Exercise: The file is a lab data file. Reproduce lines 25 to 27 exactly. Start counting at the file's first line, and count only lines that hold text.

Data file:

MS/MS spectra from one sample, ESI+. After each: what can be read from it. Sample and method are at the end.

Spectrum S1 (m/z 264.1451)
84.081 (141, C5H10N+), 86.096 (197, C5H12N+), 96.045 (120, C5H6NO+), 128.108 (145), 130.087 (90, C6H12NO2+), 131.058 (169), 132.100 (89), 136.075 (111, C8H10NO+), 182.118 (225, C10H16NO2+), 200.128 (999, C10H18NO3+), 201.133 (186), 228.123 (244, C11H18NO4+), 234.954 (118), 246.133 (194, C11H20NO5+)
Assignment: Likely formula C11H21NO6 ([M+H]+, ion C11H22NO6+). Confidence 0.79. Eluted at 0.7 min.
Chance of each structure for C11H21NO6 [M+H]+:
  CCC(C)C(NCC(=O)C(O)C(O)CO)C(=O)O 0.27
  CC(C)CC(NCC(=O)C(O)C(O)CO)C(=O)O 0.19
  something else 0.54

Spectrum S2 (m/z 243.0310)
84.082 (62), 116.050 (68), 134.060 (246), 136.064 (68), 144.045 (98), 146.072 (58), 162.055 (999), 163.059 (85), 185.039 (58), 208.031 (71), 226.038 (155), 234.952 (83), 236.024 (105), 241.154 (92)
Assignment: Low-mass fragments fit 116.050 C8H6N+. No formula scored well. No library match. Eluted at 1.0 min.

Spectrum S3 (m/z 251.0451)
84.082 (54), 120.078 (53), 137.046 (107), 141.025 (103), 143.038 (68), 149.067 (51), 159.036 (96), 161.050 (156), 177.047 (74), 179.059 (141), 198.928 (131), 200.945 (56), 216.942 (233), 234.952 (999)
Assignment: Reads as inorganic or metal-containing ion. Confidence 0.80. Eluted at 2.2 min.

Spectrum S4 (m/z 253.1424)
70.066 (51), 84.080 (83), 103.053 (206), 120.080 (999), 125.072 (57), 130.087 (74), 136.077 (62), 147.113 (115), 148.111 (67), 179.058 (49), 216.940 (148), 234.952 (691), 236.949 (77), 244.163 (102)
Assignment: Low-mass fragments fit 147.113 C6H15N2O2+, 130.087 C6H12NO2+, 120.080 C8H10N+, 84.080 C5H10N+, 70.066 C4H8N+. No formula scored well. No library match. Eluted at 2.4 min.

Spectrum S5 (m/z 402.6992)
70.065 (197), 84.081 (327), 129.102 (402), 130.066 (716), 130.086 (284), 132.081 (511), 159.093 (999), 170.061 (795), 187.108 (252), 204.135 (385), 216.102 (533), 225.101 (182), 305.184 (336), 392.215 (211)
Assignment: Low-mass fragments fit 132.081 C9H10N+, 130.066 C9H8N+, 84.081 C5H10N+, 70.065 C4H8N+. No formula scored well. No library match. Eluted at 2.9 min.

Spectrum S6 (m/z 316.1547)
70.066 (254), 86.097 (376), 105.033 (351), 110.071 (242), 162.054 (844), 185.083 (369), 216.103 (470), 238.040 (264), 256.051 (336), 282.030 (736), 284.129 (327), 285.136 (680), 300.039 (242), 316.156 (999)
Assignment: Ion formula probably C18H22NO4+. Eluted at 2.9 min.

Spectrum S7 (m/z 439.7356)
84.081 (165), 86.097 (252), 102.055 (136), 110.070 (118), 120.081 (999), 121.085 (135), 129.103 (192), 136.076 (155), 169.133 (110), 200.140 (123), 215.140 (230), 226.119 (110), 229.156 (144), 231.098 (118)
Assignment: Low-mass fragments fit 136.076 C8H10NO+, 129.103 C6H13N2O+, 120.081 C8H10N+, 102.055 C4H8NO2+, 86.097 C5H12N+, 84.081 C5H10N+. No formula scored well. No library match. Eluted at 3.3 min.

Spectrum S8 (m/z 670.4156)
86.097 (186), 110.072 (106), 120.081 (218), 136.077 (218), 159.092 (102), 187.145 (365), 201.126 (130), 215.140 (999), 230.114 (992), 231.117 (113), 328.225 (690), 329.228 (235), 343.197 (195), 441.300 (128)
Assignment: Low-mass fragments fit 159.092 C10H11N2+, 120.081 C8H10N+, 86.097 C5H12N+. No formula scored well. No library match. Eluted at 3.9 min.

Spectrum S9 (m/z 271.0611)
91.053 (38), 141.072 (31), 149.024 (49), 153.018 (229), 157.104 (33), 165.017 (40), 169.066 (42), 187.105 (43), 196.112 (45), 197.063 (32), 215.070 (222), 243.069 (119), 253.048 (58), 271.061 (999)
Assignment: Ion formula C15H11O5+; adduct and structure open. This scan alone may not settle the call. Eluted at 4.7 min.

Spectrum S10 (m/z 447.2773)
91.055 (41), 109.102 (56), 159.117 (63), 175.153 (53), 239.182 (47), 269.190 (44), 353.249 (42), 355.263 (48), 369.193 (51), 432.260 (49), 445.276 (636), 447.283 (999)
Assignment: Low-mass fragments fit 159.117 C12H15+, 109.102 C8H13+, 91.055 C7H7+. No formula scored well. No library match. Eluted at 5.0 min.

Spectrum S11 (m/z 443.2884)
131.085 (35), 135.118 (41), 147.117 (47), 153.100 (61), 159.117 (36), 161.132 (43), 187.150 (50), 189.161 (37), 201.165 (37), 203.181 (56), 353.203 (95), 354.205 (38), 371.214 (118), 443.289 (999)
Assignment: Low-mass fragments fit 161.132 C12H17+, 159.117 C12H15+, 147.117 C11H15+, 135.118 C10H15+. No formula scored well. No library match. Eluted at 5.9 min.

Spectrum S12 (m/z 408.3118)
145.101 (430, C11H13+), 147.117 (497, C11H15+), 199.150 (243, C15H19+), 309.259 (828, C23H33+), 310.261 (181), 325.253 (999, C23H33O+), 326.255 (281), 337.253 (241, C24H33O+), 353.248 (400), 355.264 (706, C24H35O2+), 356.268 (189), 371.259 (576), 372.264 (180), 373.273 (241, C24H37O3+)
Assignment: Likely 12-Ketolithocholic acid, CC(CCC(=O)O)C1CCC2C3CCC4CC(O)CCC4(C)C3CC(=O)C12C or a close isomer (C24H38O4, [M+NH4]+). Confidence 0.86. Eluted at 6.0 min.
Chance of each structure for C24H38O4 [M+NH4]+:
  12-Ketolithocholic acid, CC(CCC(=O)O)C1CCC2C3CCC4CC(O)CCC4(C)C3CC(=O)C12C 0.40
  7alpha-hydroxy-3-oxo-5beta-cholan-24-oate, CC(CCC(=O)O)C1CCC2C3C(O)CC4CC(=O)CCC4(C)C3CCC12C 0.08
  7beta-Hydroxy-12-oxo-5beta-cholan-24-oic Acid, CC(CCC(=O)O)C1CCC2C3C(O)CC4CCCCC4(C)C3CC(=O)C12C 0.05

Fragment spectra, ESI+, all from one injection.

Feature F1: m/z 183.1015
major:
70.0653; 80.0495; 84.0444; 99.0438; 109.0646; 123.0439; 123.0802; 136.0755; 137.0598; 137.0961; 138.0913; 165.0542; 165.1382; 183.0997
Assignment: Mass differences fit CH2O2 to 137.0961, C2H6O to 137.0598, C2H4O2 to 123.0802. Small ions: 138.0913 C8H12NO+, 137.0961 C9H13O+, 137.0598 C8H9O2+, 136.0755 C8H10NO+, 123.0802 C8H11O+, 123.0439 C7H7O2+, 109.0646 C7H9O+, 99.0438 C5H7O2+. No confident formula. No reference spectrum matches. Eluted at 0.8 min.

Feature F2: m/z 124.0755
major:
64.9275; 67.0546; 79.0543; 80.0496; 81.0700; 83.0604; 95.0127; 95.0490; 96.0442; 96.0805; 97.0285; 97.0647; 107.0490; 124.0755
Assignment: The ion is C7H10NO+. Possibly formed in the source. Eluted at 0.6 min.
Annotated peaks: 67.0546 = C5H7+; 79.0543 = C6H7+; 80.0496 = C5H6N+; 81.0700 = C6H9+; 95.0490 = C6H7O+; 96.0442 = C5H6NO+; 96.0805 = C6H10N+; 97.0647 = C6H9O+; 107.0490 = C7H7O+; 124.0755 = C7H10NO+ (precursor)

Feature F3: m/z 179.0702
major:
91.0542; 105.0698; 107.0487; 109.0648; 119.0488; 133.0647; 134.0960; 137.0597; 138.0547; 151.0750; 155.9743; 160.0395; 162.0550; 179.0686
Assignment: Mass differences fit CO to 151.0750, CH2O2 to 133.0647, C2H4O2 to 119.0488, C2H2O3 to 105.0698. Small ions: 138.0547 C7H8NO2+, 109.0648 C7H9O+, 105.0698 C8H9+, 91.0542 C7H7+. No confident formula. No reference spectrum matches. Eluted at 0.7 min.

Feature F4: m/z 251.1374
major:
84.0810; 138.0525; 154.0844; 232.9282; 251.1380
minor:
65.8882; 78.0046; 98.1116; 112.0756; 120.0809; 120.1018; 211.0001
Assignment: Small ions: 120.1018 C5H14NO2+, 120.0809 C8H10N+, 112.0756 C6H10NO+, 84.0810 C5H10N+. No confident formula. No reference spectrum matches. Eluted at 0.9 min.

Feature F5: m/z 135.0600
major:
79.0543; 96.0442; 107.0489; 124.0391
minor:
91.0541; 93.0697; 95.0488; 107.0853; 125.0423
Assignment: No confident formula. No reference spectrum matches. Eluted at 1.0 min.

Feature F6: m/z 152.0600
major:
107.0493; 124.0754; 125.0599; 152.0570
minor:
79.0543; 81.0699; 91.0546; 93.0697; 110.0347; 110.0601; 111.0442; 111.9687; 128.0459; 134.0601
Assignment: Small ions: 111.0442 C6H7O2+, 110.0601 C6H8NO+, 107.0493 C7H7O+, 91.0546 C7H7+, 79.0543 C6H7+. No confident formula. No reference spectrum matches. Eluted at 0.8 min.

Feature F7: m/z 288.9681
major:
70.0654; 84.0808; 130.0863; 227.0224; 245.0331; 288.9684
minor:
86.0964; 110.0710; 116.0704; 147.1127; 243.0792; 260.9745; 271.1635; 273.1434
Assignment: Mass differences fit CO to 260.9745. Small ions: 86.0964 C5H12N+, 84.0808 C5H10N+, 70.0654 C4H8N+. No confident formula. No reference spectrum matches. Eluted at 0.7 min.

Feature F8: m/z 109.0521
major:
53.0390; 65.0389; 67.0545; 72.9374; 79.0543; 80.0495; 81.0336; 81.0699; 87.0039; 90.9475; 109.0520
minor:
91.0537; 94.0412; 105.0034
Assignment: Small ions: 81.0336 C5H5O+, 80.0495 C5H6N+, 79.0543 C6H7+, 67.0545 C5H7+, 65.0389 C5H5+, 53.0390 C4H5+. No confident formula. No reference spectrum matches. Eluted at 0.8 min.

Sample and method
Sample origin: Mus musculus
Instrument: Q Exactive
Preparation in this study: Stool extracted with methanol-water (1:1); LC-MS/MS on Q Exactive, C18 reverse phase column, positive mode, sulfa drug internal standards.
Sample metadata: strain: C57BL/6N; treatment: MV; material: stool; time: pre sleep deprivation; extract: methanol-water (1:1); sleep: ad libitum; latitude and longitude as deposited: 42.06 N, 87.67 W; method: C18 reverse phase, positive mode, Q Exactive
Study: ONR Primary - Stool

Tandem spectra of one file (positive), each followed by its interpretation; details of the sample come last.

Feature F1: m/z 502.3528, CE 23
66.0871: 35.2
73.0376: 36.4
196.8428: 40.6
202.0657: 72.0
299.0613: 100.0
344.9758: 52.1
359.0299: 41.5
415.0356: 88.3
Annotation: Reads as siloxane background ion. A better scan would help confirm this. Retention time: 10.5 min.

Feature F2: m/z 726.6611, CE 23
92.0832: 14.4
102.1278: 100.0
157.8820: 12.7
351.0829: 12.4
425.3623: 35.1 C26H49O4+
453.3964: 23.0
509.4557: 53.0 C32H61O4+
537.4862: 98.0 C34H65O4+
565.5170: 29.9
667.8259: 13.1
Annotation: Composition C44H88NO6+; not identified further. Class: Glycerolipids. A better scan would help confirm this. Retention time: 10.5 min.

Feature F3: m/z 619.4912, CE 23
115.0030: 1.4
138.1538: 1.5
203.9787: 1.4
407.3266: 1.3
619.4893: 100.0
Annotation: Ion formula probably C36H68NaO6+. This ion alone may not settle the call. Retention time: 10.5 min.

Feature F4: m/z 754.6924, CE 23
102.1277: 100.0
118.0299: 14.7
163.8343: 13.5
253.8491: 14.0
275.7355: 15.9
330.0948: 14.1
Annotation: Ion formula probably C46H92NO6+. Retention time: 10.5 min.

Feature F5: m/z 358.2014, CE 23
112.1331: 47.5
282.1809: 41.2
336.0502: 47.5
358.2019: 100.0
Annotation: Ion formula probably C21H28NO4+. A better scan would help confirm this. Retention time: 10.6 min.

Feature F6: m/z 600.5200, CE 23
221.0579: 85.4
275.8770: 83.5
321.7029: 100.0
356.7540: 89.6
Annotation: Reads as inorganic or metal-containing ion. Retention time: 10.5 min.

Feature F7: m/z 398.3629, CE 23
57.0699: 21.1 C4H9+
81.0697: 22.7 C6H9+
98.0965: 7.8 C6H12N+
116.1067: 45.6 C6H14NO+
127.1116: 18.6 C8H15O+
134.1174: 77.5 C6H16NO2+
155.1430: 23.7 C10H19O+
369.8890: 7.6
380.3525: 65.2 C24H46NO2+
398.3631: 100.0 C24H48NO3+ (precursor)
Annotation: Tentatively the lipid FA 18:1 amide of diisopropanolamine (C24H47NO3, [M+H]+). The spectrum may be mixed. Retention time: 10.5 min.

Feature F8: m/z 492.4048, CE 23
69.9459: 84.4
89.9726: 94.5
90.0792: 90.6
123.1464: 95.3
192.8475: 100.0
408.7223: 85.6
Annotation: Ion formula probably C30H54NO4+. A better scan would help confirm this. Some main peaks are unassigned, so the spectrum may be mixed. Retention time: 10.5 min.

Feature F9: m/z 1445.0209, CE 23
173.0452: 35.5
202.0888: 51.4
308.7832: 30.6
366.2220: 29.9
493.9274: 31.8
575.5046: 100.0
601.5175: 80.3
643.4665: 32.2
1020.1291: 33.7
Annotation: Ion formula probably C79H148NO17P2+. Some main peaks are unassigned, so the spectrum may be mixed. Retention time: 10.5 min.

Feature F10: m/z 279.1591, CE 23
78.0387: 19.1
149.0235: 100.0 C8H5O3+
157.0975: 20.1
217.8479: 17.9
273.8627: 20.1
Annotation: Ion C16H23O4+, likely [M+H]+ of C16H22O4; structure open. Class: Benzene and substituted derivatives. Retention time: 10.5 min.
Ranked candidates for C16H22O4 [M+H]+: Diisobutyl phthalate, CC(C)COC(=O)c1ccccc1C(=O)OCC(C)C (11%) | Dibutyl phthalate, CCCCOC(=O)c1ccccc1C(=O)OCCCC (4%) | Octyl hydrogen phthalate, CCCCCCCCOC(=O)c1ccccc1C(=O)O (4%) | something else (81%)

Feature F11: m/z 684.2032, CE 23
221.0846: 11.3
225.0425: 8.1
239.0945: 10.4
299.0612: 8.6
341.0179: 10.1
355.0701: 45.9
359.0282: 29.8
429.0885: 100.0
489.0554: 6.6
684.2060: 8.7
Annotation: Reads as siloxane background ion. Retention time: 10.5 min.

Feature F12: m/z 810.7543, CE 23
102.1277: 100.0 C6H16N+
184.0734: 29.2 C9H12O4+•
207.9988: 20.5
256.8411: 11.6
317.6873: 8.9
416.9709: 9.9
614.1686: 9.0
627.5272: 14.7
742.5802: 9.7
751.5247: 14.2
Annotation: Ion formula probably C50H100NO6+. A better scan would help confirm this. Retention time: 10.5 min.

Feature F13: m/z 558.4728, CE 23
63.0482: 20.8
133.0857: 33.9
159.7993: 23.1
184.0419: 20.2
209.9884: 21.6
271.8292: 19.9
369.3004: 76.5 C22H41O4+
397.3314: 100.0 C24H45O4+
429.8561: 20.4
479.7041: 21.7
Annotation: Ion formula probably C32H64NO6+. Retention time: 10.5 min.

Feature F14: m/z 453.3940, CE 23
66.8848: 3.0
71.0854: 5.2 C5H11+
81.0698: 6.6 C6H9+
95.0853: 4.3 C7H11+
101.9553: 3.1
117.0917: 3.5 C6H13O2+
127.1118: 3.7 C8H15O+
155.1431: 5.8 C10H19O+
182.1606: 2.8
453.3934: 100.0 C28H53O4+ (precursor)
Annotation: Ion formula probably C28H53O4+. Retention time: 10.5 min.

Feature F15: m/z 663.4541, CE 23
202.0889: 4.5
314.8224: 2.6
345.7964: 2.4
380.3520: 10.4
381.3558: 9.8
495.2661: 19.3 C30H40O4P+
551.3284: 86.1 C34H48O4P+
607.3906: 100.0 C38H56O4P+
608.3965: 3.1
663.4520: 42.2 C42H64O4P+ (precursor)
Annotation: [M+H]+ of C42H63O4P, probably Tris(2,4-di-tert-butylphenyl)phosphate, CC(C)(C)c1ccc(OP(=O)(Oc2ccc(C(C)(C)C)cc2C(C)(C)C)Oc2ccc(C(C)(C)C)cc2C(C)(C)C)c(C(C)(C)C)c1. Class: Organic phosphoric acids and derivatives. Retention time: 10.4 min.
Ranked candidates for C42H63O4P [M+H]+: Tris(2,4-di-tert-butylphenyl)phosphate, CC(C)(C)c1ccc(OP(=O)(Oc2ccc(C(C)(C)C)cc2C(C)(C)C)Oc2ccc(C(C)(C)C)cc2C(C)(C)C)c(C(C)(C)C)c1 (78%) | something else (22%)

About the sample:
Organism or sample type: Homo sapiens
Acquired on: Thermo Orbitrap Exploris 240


84.081 (165), 86.097 (252), 102.055 (136), 110.070 (118), 120.081 (999), 121.085 (135), 129.103 (192), 136.076 (155), 169.133 (110), 200.140 (123), 215.140 (230), 226.119 (110), 229.156 (144), 231.098 (118)
Assignment: Low-mass fragments fit 136.076 C8H10NO+, 129.103 C6H13N2O+, 120.081 C8H10N+, 102.055 C4H8NO2+, 86.097 C5H12N+, 84.081 C5H10N+. No formula scored well. No library match. Eluted at 3.3 min.

Spectrum S8 (m/z 670.4156)